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Friday, 15 April 2016

For Refugees events in a hostile environment for immigrants

The Diocese of London's For Refugees events are particularly necessary in the light of 'a home secretary intent on incorporating a “really hostile environment for illegal immigrants” ([Theresa] May’s own words)':

'When MPs voted, last October, to give the immigration bill 2015-16, currently going through parliament, a second reading, Alistair Carmichael, the Liberal Democrat spokesman, protested that there had already been seven immigration bills in the last eight years and 45,000 changes to the immigration rules since Theresa May became home secretary in 2010. Specialist lawyers such as Giles, who argue that even they can barely keep up, also point to the fact that in 2013, the coalition government cut the legal aid budget by hundreds of millions of pounds. At the same time it limited availability of financial help for immigration cases to judicial reviews, persons seeking asylum, victims of domestic violence or trafficking, and those in immigration detention centres seeking bail. This means that anyone applying to remain in this country, on any basis apart from asylum or domestic violence – be it length of residency, a job offer, investment, marriage or family – must be able to afford a lawyer (and the rapidly increasing visa application fees) or navigate a near-impenetrable system unaided.

Since the Immigration Act 1971 came into force, any migrant caught without the correct papers has been subject to removal from the UK. However, to those for whom it is politically expedient to be seen to be tough on foreigners, this is apparently not enough. The 2015-16 bill, the first since the Tories achieved their majority, received its third reading in the House of Lords on 12 April. The bill is striking for the range and ingenuity of its criminalisation of those who fall foul of the ever-shifting rules: working illegally or hiring illegal workers; renting accommodation while illegal or renting accommodation to someone who might be illegal; driving or having a bank account while illegal – all would carry the possibility of substantial fines or even prison sentences. The government would be given the power to seize the earnings of illegal workers under the Proceeds of Crime Act 2002. The bill would allow immigration officers to search homes and people and to seize payslips, timesheets and nationality documents. It would also allow police officers who stop vehicles to check immigration status, and proposes that employers who want to hire non-European migrants would have to pay an “immigration skills charge” to do so. More than one observer – Doreen Lawrence among them – has pointed out that some of the powers in the immigration bill, specifically right-to-rent and the right to ask motorists for immigration papers, are effectively permission to discriminate on the basis of colour.'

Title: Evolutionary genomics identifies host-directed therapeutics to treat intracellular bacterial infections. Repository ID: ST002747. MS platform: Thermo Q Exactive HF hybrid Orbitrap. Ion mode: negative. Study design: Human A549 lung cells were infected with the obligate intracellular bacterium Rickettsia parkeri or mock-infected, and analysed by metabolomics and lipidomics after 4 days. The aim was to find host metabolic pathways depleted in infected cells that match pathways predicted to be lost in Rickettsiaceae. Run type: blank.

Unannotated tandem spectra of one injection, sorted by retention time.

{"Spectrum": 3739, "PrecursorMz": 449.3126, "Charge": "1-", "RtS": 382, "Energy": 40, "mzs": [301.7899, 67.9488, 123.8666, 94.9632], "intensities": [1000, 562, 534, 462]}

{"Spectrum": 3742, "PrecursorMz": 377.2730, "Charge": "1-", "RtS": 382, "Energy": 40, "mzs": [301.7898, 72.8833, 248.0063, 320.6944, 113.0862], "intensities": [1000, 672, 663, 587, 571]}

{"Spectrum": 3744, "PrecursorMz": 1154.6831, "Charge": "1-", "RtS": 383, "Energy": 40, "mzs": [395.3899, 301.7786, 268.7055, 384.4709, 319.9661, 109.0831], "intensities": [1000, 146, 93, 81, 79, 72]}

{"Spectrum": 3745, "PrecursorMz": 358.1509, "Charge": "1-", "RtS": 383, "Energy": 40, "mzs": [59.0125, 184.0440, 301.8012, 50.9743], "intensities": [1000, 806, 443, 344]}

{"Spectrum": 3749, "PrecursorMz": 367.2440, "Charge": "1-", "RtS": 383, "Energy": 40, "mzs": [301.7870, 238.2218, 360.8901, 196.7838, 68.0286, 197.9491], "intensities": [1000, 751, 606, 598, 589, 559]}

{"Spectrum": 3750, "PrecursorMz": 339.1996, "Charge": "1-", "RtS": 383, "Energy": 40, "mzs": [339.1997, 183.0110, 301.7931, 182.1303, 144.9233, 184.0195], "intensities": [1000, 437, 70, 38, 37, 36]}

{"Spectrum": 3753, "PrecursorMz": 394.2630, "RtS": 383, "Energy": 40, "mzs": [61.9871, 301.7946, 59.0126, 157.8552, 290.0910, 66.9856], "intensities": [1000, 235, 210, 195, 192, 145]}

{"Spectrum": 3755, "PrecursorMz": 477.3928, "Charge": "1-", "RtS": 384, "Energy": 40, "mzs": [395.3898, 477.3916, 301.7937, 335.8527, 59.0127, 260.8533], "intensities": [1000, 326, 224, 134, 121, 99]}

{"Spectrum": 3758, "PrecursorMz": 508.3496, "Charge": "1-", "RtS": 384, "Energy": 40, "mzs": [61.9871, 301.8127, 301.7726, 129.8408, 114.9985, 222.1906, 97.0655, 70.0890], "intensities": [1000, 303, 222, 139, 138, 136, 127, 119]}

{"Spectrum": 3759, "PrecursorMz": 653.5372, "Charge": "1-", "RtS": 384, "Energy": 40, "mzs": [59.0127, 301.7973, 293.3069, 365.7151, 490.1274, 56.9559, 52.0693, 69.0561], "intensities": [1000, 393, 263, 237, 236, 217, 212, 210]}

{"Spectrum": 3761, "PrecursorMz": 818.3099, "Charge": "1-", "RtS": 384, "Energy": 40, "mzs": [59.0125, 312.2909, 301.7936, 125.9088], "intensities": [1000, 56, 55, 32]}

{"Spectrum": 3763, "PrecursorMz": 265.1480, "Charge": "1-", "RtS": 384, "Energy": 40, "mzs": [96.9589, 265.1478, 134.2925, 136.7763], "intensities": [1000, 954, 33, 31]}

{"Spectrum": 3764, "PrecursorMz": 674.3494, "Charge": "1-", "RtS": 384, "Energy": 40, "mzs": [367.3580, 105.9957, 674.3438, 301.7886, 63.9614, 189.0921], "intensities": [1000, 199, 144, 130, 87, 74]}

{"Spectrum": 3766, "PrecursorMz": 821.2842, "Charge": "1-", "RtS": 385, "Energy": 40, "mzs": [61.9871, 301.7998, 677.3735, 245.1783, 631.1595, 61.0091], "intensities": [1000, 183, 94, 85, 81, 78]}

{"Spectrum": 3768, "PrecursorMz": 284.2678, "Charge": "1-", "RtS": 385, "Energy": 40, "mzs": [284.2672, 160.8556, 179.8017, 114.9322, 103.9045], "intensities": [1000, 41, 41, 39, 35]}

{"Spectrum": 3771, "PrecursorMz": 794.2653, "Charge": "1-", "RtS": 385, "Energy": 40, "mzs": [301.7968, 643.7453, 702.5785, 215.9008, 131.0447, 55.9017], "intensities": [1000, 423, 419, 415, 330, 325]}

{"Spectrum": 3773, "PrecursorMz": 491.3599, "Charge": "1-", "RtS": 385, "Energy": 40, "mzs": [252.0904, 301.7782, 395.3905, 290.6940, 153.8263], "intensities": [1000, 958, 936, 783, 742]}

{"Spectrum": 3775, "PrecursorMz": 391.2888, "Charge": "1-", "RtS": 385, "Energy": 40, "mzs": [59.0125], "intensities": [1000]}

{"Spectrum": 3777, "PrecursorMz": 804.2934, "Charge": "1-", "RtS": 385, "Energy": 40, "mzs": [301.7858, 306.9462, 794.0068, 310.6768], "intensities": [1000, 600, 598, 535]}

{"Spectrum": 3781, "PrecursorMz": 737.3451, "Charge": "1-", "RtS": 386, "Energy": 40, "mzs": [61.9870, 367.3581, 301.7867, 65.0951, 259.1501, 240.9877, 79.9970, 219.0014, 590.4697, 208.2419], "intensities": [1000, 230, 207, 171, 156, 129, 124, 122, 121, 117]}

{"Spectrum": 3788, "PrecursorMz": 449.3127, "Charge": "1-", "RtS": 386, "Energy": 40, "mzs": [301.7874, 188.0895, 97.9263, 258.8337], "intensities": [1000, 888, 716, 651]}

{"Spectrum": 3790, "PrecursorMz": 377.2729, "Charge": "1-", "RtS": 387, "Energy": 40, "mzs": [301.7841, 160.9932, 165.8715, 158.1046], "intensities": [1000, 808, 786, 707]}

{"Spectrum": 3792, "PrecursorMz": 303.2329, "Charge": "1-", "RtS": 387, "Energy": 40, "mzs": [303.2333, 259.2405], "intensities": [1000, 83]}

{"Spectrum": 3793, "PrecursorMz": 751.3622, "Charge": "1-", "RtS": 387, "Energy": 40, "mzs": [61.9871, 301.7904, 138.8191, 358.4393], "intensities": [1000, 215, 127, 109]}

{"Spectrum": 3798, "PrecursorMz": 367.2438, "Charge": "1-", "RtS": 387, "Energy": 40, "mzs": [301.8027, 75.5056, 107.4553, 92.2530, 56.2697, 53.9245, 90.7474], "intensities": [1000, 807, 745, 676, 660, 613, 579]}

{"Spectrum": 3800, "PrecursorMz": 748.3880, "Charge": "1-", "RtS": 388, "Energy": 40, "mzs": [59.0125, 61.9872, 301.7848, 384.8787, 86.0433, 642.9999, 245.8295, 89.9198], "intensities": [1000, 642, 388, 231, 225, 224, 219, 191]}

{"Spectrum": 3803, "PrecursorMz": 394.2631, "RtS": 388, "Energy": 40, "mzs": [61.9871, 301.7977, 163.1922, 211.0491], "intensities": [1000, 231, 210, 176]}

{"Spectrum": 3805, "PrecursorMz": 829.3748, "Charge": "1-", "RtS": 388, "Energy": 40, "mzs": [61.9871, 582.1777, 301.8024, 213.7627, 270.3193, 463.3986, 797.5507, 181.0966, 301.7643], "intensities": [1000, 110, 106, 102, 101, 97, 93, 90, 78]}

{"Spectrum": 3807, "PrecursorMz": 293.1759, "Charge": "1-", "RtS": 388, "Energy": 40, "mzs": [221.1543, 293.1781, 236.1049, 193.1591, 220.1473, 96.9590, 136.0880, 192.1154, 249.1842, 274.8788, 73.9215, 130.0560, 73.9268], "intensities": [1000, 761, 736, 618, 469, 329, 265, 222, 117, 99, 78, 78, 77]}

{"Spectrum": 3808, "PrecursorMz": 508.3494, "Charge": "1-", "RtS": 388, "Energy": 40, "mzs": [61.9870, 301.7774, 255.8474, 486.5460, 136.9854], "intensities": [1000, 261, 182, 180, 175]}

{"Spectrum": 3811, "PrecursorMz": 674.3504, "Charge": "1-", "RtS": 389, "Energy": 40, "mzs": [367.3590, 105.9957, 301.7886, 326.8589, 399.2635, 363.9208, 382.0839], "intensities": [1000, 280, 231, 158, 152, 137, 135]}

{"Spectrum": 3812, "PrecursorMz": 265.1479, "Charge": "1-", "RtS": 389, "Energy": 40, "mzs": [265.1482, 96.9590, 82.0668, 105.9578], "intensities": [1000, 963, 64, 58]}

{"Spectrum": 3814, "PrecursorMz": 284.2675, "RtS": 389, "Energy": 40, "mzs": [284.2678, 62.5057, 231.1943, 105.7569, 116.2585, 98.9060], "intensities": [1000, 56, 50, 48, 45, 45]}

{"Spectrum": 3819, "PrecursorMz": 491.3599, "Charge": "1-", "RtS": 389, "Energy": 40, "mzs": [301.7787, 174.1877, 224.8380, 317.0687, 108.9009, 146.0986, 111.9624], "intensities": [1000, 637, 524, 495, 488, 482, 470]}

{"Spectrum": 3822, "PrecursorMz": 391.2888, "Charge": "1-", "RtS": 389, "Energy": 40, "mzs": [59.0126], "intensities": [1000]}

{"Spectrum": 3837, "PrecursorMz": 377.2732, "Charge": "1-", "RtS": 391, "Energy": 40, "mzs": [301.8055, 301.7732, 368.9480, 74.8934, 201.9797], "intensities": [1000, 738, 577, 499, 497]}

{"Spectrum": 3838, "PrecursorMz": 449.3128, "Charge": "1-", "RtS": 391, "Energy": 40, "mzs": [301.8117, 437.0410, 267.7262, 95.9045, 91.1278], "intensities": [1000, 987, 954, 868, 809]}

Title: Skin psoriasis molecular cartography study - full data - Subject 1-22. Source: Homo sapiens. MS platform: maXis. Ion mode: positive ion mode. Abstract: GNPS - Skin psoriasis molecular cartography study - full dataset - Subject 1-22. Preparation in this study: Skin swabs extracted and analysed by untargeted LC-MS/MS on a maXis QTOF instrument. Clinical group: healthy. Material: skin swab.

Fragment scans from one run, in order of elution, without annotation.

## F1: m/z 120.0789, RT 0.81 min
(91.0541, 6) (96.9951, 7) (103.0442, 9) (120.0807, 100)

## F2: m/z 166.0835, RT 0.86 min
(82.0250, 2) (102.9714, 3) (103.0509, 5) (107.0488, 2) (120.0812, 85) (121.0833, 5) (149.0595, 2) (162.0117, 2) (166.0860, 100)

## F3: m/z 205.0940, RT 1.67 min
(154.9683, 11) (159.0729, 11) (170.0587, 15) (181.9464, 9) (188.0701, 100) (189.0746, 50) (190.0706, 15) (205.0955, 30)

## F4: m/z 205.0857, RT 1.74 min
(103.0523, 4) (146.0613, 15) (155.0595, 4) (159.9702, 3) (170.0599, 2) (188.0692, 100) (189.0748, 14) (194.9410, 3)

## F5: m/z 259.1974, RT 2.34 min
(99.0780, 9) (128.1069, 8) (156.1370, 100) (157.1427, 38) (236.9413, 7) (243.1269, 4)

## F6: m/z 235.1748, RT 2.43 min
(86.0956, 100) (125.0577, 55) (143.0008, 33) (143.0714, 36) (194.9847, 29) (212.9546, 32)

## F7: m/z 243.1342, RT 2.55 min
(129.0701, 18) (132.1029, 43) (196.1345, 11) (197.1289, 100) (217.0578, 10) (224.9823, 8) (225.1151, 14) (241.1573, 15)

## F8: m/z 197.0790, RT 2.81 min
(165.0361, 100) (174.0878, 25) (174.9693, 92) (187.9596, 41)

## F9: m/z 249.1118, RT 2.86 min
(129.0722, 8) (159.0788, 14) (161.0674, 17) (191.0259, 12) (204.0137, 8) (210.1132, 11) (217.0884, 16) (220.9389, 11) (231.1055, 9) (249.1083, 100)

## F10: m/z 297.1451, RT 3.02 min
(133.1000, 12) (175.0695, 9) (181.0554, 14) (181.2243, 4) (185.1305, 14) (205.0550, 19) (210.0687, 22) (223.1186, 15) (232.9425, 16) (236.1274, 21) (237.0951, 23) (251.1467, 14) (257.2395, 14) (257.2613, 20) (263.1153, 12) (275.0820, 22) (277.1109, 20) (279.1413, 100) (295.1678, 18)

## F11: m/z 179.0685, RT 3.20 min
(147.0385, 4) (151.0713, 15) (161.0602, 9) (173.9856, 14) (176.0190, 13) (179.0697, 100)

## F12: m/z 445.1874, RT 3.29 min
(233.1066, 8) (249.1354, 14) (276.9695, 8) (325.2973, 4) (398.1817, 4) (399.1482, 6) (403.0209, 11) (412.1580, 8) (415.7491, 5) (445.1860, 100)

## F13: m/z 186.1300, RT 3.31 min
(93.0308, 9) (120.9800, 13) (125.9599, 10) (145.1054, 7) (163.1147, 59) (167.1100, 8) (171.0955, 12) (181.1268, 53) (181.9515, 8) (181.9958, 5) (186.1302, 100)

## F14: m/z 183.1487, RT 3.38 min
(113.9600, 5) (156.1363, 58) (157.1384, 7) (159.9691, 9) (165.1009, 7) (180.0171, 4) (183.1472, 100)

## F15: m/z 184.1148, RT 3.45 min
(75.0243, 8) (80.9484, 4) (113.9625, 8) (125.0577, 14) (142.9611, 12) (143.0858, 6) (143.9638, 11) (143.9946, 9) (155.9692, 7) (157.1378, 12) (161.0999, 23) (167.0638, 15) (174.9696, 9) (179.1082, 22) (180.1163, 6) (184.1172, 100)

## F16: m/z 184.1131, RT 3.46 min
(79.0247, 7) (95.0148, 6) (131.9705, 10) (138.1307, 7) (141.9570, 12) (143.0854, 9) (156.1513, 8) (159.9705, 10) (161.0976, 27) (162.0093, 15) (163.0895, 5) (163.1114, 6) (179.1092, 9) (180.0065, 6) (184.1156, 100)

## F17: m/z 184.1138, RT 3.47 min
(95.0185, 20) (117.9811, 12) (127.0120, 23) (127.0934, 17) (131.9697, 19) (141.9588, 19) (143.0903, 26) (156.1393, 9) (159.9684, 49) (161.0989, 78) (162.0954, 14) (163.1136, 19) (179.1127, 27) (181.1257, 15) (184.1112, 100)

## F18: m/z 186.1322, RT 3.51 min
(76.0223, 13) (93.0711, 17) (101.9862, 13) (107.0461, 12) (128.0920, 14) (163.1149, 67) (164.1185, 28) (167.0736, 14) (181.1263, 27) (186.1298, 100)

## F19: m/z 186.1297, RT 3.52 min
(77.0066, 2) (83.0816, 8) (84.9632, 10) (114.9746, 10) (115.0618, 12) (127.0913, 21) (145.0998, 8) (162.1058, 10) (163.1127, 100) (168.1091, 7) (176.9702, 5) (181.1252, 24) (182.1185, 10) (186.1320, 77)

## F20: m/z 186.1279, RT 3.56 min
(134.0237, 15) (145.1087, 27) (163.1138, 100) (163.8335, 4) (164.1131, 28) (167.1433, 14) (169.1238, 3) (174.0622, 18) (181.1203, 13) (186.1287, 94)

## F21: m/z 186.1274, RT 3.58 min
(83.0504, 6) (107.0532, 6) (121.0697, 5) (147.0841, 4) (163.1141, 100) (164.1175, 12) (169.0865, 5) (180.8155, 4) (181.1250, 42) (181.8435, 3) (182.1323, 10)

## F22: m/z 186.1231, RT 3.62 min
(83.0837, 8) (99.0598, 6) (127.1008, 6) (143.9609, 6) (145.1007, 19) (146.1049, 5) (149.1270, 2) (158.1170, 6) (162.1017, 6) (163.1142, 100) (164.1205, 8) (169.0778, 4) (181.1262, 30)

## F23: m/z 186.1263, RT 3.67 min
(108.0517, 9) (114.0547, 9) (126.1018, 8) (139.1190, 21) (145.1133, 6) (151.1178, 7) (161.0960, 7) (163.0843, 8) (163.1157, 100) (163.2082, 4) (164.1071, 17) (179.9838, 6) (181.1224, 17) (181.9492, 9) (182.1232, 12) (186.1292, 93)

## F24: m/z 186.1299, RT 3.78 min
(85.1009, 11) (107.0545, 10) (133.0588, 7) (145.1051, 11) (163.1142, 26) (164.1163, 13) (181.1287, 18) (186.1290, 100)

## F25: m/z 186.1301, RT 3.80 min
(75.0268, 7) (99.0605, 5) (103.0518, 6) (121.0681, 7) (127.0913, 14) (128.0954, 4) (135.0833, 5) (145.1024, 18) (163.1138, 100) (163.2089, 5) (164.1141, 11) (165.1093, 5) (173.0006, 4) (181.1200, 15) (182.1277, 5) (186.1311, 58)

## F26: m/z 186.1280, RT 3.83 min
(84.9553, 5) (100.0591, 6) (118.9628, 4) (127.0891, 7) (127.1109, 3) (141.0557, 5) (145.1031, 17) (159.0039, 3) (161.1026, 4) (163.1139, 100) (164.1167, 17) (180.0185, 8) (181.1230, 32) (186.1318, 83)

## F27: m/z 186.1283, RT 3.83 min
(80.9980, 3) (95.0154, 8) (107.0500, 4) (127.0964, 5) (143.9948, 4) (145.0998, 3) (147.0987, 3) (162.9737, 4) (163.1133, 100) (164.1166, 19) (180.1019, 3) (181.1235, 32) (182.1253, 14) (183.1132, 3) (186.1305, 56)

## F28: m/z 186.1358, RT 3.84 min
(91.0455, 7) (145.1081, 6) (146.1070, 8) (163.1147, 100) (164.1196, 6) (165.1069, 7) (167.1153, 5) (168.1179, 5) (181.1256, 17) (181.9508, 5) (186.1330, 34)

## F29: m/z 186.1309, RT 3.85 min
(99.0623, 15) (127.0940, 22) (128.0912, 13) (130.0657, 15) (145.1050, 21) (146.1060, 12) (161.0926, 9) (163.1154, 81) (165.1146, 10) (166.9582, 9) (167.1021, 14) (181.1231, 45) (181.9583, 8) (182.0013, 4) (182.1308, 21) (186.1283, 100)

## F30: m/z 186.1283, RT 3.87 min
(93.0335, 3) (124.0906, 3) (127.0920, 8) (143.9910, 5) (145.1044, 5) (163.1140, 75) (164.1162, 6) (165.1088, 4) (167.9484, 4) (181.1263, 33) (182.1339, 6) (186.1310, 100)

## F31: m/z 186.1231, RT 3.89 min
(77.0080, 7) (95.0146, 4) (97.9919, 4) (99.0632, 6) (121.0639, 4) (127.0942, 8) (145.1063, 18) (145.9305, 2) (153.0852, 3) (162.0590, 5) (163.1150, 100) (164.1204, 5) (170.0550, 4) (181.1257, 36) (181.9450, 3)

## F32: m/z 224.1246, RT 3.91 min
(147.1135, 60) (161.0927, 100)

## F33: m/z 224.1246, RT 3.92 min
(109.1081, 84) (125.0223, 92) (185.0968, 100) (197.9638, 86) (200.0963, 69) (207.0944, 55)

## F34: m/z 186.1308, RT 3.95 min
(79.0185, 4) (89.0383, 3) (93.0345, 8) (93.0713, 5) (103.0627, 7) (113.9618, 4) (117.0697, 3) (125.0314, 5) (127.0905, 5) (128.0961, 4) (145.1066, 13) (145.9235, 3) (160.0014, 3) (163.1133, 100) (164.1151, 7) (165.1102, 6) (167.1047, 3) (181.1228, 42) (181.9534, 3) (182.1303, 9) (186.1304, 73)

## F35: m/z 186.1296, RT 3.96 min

In this already difficult arena, as explained in yesterday's 'The Long Read' in The Guardian, Tom Giles specialises in defending some of the most difficult and unpopular cases of all: those subject to deportation, and foreign nationals imprisoned in British jails.

Click here to read this shocking and eye-opening article about the reality of our Government's immigration policies and plans. As conference chairwoman in 2002 Theresa May gave a 'Nasty Party' warning to the Conservative Party but, with her immigration policies, has gone on to become 'poster girl' for the 'Nasty Party'. 


Refugees Welcome - Moving.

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